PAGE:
On Monday, two men involved in a lobbying campaign led by former National Security Adviser Michael Flynn were charged with conspiring to “covertly and unlawfully” influence U.S. politicians in an effort to get Fethullah Gülen, an Islamic cleric and businessman living in the Poconos, extradited to Turkey.
But who is Gülen and why does Turkey want him?
To put it simply, bad blood.
A coup and demands for extradition
Turkish President Recep Tayyip Erdogan has accused Gülen of directing a failed coup in 2016 and other efforts to destabilize his regime. Erdogan has repeatedly demanded the return of Gülen to face trial.
Gülen, who is said to be either 77 or 79, has denied the allegations.
But the two men were once close, sharing a common desire to turn Turkey from the secular state that emerged after World War I to one that is nationalist, conservative, and religious, something Erdogan has mostly succeeded in doing since beginning his rise to power in 2003.
Ariel Salzmann, an associate professor of Islamic and world history at Queen’s University in Canada, has said their relationship started to come apart when followers of Gülen, known as Gülenists, in the police and judiciary “became a little too independent” under Erdogan’s government.
Salzmann told Middle East Eye that the situation only got worse when Gülen criticized Erdogan for his handling of anti-government protests that turned violent in 2013.
After that, Erdogan went after Gülenist schools and moved to purge its members from from the courts, government, and military.
While this was underway, the police launched raids against businessman and Erdogan allies alleging they had bypassed international sanctions against Iran by sending gold to Tehran to buy oil and gas.
Erdogan’s supporters blamed Gülenists within the police for carrying out the raids.
Then, on July 15, 2016, a faction within the Turkish military moved to take control of the capital Ankara and Istanbul, only to be crushed by forces loyal to the government, leaving several hundred people dead and many more wounded.
Mass arrests and purges within the government followed as Erdogan blamed Gülen for the coup attempt and demanded his extradition from the United States.
Last month, a Turkish prosecutor also charged Gülen in the assassination of the Russian ambassador to Turkey in 2016.
Gülen, in the meantime, had been out of the country since 1999.
Exile in Pennsylvania
He first he came to the United States for medical treatment — he has heart problems and diabetes — and went into self-imposed exile in Saylorsville, Pa., after he was charged in 2000 with seeking the overthrow of Turkey’s then secularist government.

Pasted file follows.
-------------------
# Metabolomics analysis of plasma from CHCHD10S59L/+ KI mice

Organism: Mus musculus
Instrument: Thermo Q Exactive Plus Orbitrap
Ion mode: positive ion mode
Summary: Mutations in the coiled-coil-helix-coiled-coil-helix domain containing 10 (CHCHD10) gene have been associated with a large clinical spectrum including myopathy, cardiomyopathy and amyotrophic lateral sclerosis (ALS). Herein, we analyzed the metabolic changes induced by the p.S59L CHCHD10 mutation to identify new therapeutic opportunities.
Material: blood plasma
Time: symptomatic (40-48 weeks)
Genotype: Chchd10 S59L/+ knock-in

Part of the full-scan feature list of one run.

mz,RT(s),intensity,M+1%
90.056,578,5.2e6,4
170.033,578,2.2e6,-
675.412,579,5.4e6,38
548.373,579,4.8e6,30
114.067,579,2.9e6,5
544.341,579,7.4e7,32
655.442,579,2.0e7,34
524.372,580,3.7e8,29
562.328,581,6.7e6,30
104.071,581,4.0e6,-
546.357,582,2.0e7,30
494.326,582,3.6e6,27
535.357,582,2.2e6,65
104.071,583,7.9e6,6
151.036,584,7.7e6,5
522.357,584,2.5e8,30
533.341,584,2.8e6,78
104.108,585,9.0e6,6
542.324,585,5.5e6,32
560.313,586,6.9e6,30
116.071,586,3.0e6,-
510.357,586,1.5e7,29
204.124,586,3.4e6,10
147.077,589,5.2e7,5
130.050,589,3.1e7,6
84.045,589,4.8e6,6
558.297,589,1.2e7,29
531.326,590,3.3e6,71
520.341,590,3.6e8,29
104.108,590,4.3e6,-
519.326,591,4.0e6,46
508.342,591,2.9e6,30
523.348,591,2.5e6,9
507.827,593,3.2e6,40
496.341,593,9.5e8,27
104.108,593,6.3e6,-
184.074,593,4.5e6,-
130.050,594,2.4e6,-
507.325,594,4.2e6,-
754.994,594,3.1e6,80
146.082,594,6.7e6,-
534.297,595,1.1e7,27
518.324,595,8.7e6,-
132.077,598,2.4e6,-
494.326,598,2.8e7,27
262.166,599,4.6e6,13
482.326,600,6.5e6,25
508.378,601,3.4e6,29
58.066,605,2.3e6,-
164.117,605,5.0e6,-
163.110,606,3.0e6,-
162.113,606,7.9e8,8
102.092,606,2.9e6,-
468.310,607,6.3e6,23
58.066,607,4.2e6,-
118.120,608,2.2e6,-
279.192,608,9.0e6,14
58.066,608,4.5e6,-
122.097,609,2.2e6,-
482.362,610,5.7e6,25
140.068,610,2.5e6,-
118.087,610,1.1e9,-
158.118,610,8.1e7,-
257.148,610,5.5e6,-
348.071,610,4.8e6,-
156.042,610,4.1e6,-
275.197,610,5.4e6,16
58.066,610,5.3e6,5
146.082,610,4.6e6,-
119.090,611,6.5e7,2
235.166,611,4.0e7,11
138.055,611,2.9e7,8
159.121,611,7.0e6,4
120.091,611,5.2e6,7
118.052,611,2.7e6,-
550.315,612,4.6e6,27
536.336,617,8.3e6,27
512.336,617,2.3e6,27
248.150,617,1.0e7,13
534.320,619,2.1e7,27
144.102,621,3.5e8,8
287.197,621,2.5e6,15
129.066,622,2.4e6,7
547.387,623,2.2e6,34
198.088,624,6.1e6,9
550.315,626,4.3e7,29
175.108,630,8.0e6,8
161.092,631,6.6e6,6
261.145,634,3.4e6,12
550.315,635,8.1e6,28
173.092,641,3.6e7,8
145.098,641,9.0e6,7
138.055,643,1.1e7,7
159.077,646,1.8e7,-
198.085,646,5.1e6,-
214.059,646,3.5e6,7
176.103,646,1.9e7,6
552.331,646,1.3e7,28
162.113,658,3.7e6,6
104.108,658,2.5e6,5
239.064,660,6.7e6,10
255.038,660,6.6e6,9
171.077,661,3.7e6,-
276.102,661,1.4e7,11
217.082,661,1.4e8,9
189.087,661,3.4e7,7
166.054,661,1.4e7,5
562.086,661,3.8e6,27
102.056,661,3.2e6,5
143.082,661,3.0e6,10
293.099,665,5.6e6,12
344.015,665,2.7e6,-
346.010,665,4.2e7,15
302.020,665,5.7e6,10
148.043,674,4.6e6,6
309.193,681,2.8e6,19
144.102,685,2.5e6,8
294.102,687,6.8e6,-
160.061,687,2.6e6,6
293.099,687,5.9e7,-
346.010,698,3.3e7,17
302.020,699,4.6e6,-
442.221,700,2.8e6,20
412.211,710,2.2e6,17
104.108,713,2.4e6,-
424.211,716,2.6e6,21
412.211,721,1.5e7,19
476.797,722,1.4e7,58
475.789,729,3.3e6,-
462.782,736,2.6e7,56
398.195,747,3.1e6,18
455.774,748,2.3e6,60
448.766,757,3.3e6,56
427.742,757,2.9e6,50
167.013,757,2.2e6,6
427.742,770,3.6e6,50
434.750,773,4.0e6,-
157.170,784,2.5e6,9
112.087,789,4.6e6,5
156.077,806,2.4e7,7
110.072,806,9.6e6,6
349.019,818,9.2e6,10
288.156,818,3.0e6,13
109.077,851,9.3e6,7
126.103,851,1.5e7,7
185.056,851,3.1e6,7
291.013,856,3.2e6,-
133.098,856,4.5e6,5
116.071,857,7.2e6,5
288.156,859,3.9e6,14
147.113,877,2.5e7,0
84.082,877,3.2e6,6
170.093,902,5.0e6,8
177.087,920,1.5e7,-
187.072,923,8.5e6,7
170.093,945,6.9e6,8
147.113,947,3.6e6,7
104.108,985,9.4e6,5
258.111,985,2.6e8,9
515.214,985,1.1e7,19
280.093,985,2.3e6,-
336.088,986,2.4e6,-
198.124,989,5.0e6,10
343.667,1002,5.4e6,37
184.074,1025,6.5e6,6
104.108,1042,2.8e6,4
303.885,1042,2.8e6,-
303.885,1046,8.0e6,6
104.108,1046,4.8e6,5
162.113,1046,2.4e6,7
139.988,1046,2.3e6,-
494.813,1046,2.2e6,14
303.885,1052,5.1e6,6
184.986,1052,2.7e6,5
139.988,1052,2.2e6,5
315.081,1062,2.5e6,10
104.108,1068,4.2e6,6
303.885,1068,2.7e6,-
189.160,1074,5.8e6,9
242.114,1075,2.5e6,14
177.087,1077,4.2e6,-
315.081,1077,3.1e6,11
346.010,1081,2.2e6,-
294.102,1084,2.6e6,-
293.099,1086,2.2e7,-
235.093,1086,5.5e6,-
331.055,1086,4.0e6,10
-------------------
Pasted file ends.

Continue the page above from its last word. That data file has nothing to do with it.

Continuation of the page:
Gülen teaches a philosophy based in Islamic mysticism mixed with advocacy for education and democracy. He has attracted a multitude of followers who run universities, hospitals, and a large media empire in Turkey and, in the United States, a loosely affiliated network of professional associations and charities in addition to charter schools funded by millions of taxpayer dollars, including some in Pennsylvania and New Jersey. One of those schools was the now-closed Truebright Science Academy in Philadelphia’s Olney section.
The Flynn connection
Against this backdrop of suspicion and ill will, Flynn and his associates — Bijan Kian, and Turkish businessman, Ekim Alptekin — began working for Turkey behind the scenes and allegedly without registering as agents of a foreign government,
Federal agents began investigating Flynn in 2016, right after President Trump’s election, for possible violations of lobbying law, after he wrote an op-ed for The Hill newspaper attacking Gülen as a “radical Islamist” and a “shady Islamic mullah.”
Trump subsequently named Flynn his national security adviser, but Flynn resigned after 24 days when it became known that he had misled the FBI and Vice President Mike Pence about his communications with Russian Ambassador to the U.S. Sergey Kislyak during the presidential election campaign.
The Turkey lobbying investigation was then turned over to Special Prosecutor Robert Muller as part of his wider examination of Russian interference in the election.
While the Mueller investigation was underway, prosecutors also looked into reports that Flynn had discussed kidnapping Gülen and forcibly returning him to Turkey.
Flynn’s lawyer has denied that and the retired general has not been charged in that regard.
Flynn was scheduled to be sentenced Tuesday only for his guilty plea to lying to the FBI about his Russian contacts, but the proceedings were halted mid-hearing and delayed until at least March.